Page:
Interview: bartender Antonio Lai (Quinary + Origin)

Bartender Hong Kong

INTERVIEW CONTINUED FROM PREVIOUS PAGE

How do you go about naming your cocktails?

I’m not really, really good at that. I always talk with my business partner, Charlene, and also my wife. Sometimes they have some really good names that come to mind. That’s quite important, a good name for a cocktail. For me, coming to my bar is more than just a drink. It’s an experience…We may not be the guy that makes the best cocktail, but again, if you have a good time, the guest will come back.

Tell me about your business partner. How did you meet?

She is the owner of Angel’s Share bar down the road. I was lucky enough to get introduced by one of our mutual friends, which is also one of the business partners here. “I know a guy, Antonio, he makes good cocktails, he’s doing consultancy and travels around the world.” I was helping my business partner, Charlene, to fill a consultancy for a whisky cocktail. She started to realize whisky could make a good cocktail, and we needed a whisky bar in Hong Kong. I mentioned that I really wanted to open a bar that had a bunch of crazy equipment, such as a roto evaporator, a centrifuge, more like a gastronomy restaurant, but based on that equipment. She was saying, “Okay, why not, what do you need?” I was like, “Money, investors, and a place.” I already had all the contacts for this equipment. I already learned what I need. She said, “Okay, get it then.” This is how we actually started Quinary. We’d been looking for places for four months, five months. Finally, we find here, between Lan Qai Fong and SoHo area. The first cocktail bar in Hong Kong, this is how we started.

What’s the most recent cocktail that you created, and what was your approach?

One of the most recent cocktails that we created is the KGB. It’s nothing to do with the agency. It’s Kyoho grape liqueur and grape juices, Gin, and tea Bubbles on top, served in a bathtub with a little yellow duck. So the yellow duck is for the guests. Either they can put it inside, or they can bring it back home. Some customers don’t like things that look edible in their drinks. Instead of that, we put it on the side, together, so they can take a picture. Eventually, because of how they look – again, it’s an experience, and I believe in a good presentation to give them a more fun memory. That is the most recent one I have created, and it’s been quite popular. People like it.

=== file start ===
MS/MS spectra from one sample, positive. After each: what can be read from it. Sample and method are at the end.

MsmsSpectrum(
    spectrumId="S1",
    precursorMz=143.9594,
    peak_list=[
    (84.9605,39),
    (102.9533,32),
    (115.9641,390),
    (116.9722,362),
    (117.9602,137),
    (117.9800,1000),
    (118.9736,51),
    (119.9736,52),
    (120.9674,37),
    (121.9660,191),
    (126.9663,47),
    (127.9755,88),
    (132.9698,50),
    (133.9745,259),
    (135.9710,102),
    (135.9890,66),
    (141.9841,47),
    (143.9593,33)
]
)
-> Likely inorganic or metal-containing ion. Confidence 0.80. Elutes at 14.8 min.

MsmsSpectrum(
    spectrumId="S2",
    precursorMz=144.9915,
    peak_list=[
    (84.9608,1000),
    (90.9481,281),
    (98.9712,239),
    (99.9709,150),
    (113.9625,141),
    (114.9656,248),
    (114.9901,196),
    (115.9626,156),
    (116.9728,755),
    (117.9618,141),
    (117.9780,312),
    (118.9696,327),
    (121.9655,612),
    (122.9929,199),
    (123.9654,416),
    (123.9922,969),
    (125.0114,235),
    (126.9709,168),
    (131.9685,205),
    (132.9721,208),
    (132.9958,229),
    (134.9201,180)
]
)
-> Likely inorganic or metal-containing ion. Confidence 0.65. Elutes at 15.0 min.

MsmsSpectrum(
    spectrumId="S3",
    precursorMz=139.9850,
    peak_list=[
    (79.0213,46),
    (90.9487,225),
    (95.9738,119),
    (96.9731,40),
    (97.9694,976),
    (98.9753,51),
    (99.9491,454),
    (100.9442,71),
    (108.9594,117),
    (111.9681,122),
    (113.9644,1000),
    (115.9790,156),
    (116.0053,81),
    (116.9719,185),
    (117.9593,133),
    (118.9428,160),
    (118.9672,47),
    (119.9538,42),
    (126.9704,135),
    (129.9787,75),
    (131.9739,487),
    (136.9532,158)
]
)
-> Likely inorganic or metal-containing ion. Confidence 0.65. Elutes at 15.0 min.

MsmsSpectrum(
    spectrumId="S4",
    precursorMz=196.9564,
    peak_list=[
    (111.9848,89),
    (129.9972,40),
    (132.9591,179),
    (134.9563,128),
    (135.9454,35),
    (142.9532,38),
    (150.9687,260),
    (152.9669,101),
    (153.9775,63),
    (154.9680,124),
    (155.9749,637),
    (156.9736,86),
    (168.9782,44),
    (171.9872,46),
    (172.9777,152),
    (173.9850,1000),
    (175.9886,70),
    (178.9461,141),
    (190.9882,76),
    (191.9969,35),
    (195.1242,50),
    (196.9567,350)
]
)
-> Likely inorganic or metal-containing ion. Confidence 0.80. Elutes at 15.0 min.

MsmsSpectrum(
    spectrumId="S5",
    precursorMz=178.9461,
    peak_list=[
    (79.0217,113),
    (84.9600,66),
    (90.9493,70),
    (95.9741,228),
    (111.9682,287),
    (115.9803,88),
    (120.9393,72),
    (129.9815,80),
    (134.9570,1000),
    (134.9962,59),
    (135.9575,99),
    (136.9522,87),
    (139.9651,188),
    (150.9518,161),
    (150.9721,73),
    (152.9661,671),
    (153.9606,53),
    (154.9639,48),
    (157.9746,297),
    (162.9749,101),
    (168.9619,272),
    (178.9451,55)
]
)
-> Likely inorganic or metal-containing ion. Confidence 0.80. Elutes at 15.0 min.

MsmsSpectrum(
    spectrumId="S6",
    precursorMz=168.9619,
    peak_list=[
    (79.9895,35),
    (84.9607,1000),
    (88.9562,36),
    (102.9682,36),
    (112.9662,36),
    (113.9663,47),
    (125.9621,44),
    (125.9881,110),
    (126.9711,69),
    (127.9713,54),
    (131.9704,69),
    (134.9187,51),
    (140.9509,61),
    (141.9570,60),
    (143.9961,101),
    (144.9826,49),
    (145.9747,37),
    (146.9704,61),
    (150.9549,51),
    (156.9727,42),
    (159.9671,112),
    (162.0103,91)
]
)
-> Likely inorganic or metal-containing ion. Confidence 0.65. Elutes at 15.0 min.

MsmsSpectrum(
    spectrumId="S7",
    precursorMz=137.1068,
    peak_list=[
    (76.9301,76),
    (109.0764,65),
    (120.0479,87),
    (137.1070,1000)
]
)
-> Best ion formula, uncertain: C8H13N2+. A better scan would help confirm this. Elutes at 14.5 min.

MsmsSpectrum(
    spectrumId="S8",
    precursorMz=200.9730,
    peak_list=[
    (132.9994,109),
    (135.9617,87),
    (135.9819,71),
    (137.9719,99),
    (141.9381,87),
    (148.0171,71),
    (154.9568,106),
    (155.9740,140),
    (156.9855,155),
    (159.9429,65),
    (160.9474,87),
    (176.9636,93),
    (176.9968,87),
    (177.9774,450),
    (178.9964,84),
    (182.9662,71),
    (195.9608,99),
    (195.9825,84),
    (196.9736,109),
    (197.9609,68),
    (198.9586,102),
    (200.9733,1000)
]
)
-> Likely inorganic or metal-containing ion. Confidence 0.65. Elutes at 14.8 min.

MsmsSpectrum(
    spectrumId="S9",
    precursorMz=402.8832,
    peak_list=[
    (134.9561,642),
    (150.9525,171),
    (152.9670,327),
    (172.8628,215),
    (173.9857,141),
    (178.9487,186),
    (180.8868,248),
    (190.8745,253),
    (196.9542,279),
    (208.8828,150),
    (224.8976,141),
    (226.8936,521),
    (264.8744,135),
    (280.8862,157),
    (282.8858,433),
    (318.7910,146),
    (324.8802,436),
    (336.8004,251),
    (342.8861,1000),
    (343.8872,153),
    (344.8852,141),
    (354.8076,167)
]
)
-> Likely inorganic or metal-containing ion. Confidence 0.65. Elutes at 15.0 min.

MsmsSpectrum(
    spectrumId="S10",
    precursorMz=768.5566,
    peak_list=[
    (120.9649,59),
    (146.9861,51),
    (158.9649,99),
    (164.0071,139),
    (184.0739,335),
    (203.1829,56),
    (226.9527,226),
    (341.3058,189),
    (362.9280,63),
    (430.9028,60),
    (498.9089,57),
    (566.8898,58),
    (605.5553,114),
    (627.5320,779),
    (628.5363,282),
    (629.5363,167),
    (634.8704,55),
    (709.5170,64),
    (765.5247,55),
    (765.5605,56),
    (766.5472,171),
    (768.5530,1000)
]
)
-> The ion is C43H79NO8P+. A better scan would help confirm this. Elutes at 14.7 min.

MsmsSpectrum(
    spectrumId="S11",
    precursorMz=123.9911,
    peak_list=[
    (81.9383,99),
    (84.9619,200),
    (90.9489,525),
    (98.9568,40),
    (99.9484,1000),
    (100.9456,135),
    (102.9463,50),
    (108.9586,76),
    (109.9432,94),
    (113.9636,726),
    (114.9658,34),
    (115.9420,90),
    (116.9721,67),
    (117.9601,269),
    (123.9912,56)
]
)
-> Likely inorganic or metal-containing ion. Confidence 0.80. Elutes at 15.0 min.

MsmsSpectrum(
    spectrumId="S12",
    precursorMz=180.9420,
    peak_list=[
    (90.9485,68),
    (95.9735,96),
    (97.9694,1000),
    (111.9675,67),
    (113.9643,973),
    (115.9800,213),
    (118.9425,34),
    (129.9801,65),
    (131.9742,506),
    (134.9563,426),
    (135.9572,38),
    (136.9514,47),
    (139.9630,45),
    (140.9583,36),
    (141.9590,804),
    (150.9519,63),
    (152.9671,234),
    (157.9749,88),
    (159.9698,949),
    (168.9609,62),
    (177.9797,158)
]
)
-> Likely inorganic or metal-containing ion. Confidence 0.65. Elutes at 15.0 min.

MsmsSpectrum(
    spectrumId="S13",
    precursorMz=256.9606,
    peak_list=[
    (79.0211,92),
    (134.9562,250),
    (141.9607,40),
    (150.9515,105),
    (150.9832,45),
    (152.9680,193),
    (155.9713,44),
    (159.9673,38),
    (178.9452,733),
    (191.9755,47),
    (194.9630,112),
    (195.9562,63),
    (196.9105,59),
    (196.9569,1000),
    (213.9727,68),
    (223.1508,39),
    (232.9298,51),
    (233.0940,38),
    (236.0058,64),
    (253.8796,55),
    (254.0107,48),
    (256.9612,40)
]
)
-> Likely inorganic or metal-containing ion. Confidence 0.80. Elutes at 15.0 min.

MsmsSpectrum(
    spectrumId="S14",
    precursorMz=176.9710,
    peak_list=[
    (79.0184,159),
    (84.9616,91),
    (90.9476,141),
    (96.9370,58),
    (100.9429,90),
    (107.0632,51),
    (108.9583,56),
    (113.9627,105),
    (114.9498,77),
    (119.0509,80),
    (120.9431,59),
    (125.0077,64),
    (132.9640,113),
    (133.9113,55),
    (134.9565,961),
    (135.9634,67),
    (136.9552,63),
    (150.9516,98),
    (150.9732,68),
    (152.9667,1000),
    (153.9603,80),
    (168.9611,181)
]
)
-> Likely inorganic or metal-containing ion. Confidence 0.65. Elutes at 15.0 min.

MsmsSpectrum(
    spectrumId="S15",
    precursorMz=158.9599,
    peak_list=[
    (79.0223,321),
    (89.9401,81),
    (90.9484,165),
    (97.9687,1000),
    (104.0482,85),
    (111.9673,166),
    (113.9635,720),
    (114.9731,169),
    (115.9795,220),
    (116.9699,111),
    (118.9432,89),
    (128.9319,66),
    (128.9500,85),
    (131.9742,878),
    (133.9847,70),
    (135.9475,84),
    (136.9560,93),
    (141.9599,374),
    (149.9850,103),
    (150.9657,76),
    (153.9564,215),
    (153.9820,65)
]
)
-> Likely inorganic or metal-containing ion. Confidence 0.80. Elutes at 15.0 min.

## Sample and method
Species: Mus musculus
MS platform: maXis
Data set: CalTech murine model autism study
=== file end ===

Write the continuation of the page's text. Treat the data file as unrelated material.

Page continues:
What is your top selling cocktail at Quinary, and why do you think that is the top selling cocktail?

The top selling cocktail cocktail is the Earl Grey Caviar Martini. The reason why it’s quite popular is the way it looks. They have a little bit of foam on the top, and start drinking it, they can smell the strong aroma of Earl Grey. Then sip it as well, they can have the extra texture of Earl Grey caviar. The drink is basically Earl Grey, apple juice, lemon, lime, elderflower syrup. Again, they go really well together. That is our best seller, and why it’s so popular.

Who do you look to in the cocktail world for inspiration, guidance or advice?

The whole reason why I started doing molecular is because the book – I cocktail del Nottingham Forest – written by Dario Comini, which is a gentleman in Italy who has his own bar called Nottingham Forest. It’s all about the molecular cocktail. 60, 70 different cocktails. Some of them are called FBI and CSI. He has things with dry ice, neat smoke. Cause I have that book, I realized cocktails could be that fun. I spent even more time on those gastronomy ideas. He is one of the main guys – I wouldn’t really say my model – but without him, I don’t even know what is molecular. Also, I was lucky enough to work in 69 Colebrooke Row in London, a guy named Tony C. He’s one of the guys who’s at super master level who gives me inspiration.

Tony Conigliaro?

Yes. Also, one of my best friends, Paul [Tvaroh], launched Bohemia in London as well. Those guys always give me crazy, interesting ideas, inspire me how drinks flavors, textures, can change, to make it more interesting.

What does a bartender have to be to work for you?

Passionate. Responsible. Willing to work and willing to learn. Don’t be afraid to ask. Those people that work with me are 24, 25, just because they have less experience, in a way, and they’re willing to learn something new, and they’re like a sponge. The things I tell them, they use, and that’s really important. I believe who I hire now is more for the future. I’m not saying I won’t hire a guy who’s 35 years old – I still will, of course – but if I have a choice, I want someone more young, and has passion. They might not have as much work experience, but then they can learn faster and understand, “For me, this is the way I do it. I believe my way is better.” They will just follow, in a good way.

Where and what do you like to drink when you’re not working?

Believe it or not, a shot of vodka, I will go asleep. I don’t really drink a lot, but if you ask me where, I will probably just sit next to the beach having an apple cider, something my wife enjoys. Drinking cocktails, if I really have to drink a nice, good cocktail, in Hong Kong, I will probably say 001 or Honi Honi Tiki Bar.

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Joshua Lurie

Joshua Lurie founded FoodGPS in 2005. Read about him here.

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